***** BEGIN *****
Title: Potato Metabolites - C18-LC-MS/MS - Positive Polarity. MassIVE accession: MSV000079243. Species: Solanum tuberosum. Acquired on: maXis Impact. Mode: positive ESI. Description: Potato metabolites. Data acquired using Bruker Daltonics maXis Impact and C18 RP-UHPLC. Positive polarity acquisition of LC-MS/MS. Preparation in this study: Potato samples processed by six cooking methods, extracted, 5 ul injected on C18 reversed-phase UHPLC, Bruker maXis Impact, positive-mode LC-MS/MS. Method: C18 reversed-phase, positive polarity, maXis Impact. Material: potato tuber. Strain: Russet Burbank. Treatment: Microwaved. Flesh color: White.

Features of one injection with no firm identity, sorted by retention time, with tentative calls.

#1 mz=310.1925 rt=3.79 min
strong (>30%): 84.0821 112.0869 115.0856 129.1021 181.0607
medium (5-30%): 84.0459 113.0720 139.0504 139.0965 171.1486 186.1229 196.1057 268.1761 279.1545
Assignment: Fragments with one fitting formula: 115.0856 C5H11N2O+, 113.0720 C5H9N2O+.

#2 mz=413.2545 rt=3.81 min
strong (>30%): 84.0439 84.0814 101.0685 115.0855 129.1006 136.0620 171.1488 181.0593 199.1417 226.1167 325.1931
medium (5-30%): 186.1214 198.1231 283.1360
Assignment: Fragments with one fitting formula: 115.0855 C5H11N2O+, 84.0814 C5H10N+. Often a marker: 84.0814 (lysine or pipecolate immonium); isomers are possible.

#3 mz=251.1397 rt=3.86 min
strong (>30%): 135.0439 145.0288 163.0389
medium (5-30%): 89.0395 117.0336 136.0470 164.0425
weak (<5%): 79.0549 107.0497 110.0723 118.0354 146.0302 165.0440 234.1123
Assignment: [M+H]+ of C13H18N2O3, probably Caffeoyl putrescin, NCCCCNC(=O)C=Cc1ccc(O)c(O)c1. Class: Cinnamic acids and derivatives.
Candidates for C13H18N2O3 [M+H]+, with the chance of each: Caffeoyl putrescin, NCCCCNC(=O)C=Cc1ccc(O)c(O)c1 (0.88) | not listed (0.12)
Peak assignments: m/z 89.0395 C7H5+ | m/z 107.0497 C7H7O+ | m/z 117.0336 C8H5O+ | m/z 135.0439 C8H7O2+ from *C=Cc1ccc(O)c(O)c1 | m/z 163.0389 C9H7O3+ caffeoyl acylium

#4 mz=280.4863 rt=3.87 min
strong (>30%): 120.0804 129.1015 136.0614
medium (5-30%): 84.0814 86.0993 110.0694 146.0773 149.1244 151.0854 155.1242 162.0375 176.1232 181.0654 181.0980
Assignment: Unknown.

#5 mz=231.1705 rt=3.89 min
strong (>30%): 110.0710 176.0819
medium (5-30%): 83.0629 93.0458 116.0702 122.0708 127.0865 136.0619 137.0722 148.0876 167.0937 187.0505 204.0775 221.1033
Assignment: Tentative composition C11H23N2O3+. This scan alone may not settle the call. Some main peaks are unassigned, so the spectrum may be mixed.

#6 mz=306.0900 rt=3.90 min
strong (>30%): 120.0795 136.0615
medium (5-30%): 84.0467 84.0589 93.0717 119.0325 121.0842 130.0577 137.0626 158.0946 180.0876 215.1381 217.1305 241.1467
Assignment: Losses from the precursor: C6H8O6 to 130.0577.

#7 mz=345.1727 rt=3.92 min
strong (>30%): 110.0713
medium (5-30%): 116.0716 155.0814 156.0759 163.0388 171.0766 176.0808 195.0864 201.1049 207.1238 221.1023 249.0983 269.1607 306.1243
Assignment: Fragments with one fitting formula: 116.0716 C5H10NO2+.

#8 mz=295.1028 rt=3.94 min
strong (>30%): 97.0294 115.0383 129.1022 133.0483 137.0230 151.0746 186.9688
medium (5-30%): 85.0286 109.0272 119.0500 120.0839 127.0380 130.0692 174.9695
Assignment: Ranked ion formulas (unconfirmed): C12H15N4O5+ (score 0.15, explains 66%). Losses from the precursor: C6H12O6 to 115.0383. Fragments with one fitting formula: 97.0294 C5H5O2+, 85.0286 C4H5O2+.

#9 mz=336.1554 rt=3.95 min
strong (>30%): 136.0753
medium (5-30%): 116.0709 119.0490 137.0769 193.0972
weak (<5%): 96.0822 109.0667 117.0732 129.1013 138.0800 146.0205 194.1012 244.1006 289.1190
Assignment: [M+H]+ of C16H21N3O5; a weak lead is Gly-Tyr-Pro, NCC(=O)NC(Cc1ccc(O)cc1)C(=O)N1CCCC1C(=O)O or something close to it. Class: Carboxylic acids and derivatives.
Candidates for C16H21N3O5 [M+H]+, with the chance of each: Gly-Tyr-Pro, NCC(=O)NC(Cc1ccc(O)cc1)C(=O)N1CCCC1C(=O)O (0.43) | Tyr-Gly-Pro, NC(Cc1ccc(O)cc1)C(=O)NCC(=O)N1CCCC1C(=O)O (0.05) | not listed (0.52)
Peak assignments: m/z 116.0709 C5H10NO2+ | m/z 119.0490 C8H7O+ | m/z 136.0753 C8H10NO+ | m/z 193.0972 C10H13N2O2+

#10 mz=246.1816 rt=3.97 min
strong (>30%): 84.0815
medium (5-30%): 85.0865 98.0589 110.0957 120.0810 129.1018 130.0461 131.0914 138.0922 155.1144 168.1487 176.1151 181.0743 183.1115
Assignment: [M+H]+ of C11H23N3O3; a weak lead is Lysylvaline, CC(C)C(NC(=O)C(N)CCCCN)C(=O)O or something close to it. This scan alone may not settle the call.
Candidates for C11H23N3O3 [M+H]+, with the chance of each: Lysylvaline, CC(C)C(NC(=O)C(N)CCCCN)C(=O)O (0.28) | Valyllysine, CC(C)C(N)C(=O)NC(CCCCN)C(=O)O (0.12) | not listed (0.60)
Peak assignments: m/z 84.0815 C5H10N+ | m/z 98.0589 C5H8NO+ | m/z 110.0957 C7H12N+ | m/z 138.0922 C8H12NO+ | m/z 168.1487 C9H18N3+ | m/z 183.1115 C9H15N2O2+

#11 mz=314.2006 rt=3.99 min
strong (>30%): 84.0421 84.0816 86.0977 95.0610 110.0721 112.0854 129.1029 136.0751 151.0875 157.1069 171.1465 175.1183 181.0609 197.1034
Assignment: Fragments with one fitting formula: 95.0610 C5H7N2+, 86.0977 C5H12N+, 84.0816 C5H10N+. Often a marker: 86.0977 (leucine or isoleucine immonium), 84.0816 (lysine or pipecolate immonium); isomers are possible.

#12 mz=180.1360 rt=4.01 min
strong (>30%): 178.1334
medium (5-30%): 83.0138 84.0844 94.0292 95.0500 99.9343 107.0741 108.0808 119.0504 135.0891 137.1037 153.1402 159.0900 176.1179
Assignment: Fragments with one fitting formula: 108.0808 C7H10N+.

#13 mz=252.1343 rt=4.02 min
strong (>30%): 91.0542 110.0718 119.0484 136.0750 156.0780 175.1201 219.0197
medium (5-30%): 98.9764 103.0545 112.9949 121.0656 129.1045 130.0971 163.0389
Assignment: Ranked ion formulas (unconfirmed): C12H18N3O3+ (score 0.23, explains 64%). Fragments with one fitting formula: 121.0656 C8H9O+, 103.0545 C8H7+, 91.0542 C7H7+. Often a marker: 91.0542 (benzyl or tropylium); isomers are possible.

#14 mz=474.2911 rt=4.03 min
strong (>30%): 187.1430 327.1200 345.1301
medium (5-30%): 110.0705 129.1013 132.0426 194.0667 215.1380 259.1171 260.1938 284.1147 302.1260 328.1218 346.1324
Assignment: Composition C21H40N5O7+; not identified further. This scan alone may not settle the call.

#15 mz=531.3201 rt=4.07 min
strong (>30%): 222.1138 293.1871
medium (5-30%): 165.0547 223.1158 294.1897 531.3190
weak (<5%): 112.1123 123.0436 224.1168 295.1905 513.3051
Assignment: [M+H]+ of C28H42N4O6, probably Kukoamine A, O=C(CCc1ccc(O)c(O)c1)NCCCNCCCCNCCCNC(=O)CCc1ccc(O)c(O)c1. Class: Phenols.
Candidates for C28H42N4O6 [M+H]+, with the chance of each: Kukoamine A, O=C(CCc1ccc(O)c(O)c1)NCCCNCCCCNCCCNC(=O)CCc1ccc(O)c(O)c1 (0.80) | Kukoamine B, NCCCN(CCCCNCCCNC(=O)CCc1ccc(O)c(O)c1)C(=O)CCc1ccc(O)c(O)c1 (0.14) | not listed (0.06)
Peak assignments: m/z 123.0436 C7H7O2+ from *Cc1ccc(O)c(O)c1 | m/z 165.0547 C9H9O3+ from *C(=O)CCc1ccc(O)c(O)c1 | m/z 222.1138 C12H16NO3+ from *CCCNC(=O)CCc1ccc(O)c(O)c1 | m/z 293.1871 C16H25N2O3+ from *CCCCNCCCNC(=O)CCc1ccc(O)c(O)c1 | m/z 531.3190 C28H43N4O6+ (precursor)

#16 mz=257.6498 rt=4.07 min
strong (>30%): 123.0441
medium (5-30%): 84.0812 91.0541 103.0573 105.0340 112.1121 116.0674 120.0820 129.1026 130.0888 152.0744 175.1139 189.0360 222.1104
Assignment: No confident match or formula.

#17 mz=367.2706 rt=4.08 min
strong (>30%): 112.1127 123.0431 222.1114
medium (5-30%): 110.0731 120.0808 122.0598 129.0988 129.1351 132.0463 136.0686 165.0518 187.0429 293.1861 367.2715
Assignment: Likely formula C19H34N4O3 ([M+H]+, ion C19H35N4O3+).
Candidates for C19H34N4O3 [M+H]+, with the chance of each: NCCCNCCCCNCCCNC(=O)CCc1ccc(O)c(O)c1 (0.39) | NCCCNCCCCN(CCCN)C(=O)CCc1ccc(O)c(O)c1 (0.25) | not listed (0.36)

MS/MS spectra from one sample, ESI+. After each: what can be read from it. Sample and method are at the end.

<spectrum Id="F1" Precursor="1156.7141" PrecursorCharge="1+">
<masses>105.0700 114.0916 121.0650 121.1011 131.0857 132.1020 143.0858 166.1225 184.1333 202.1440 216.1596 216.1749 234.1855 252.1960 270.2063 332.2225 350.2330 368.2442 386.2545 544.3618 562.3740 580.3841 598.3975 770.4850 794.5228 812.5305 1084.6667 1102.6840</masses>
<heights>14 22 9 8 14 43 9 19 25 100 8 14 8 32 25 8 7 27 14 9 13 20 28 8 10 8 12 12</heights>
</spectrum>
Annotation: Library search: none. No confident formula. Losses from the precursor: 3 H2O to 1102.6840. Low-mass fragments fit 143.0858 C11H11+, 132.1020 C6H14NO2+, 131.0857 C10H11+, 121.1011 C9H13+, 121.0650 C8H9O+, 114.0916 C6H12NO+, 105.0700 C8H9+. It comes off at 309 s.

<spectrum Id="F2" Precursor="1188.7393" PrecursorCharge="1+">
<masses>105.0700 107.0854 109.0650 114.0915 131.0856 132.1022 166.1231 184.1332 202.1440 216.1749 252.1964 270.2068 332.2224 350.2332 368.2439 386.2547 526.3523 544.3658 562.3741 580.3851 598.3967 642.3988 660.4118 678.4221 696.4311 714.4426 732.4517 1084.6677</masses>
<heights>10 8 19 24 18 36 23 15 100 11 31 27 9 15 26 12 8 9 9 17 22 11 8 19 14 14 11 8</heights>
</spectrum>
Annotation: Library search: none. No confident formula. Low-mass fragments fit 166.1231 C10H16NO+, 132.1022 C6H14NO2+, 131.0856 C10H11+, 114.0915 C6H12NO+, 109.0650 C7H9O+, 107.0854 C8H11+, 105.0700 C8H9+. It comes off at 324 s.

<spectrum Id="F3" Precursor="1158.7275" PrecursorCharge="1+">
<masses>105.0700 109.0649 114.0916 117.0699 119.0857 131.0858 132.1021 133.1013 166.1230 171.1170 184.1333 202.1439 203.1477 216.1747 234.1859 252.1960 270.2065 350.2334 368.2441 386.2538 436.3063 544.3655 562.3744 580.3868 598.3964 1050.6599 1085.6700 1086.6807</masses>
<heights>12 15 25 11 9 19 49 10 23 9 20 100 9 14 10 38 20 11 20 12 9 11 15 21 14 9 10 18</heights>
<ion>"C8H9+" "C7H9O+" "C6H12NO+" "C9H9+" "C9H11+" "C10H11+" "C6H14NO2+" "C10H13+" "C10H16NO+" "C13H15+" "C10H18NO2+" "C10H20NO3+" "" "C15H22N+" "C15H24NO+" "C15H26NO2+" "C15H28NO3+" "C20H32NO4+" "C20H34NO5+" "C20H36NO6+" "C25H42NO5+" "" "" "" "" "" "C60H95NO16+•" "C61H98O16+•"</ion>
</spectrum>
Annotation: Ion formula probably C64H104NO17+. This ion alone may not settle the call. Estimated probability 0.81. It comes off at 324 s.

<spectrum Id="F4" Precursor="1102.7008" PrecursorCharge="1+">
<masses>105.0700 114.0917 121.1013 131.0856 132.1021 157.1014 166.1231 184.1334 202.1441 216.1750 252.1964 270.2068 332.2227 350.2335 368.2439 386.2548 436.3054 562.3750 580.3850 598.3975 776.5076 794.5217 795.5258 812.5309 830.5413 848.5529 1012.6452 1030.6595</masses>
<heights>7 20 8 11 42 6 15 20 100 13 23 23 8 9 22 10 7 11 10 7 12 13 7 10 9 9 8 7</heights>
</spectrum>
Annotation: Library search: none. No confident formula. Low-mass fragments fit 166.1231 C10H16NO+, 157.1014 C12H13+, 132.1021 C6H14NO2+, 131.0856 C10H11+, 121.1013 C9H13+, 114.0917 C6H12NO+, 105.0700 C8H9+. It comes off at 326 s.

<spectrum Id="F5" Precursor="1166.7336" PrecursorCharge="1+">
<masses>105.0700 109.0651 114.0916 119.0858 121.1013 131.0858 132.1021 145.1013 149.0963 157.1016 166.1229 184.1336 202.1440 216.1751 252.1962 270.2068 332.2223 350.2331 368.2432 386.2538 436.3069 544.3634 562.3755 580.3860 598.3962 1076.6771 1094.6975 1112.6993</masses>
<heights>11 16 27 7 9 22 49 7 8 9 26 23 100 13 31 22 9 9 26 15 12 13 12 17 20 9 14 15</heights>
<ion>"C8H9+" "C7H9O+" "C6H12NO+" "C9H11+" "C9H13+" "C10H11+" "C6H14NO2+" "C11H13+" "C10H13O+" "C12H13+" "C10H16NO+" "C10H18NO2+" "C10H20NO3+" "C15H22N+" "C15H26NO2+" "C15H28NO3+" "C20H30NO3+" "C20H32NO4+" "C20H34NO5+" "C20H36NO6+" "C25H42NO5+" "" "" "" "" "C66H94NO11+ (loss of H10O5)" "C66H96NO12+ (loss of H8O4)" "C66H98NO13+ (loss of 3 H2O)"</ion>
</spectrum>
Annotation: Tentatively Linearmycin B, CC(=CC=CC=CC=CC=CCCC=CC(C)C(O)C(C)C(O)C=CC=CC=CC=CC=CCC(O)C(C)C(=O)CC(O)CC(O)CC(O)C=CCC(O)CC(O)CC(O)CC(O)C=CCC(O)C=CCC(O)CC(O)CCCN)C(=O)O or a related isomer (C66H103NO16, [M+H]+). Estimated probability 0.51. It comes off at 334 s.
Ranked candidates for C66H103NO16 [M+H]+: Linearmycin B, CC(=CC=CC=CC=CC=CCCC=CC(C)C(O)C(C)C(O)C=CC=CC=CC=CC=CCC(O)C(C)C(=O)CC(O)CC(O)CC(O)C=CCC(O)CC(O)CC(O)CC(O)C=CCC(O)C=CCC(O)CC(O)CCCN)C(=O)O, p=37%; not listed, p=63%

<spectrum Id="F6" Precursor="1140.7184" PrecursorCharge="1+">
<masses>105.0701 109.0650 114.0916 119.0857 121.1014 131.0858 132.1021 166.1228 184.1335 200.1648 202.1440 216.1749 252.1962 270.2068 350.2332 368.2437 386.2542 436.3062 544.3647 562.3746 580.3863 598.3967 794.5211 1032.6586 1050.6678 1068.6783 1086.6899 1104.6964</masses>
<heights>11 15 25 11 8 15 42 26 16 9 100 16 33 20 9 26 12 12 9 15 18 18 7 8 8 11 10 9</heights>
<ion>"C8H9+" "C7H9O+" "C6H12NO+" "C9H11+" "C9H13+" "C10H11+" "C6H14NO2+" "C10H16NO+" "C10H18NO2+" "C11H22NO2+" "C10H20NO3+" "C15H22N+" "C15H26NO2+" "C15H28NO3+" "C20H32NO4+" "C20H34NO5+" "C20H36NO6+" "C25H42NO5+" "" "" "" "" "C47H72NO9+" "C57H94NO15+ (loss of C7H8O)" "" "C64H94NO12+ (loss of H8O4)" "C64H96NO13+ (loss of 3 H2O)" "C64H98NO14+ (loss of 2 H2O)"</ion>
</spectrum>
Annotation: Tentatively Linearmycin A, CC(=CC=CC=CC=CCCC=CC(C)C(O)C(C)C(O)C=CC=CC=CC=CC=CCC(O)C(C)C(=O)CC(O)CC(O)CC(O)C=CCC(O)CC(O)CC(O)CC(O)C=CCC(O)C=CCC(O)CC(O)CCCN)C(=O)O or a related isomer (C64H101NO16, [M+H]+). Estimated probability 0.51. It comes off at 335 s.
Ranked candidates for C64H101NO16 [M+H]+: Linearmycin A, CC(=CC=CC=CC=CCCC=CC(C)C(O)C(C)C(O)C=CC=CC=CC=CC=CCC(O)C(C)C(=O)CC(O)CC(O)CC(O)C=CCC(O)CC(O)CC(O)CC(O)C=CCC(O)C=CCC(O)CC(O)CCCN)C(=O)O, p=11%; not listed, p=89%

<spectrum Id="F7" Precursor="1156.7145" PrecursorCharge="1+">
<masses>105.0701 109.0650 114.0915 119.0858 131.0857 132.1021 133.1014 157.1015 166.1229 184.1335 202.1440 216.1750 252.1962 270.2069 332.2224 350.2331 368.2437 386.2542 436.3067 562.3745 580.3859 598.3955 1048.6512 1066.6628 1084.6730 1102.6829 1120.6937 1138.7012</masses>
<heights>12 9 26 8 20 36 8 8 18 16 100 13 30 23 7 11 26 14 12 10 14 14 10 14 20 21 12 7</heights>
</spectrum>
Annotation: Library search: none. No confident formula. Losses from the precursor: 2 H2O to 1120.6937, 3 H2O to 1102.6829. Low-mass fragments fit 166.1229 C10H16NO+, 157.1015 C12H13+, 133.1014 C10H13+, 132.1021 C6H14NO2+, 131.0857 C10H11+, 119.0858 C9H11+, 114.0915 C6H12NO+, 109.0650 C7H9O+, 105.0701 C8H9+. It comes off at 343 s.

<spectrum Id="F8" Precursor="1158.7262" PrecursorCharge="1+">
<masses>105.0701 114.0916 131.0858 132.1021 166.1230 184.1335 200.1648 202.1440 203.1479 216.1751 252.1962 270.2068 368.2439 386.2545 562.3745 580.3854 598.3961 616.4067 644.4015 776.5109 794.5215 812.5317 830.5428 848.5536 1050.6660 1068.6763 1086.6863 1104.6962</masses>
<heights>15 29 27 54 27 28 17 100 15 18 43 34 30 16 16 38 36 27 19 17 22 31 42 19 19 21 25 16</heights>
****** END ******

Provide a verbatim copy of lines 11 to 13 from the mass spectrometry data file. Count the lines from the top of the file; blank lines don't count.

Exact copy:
#3 mz=251.1397 rt=3.86 min
strong (>30%): 135.0439 145.0288 163.0389
medium (5-30%): 89.0395 117.0336 136.0470 164.0425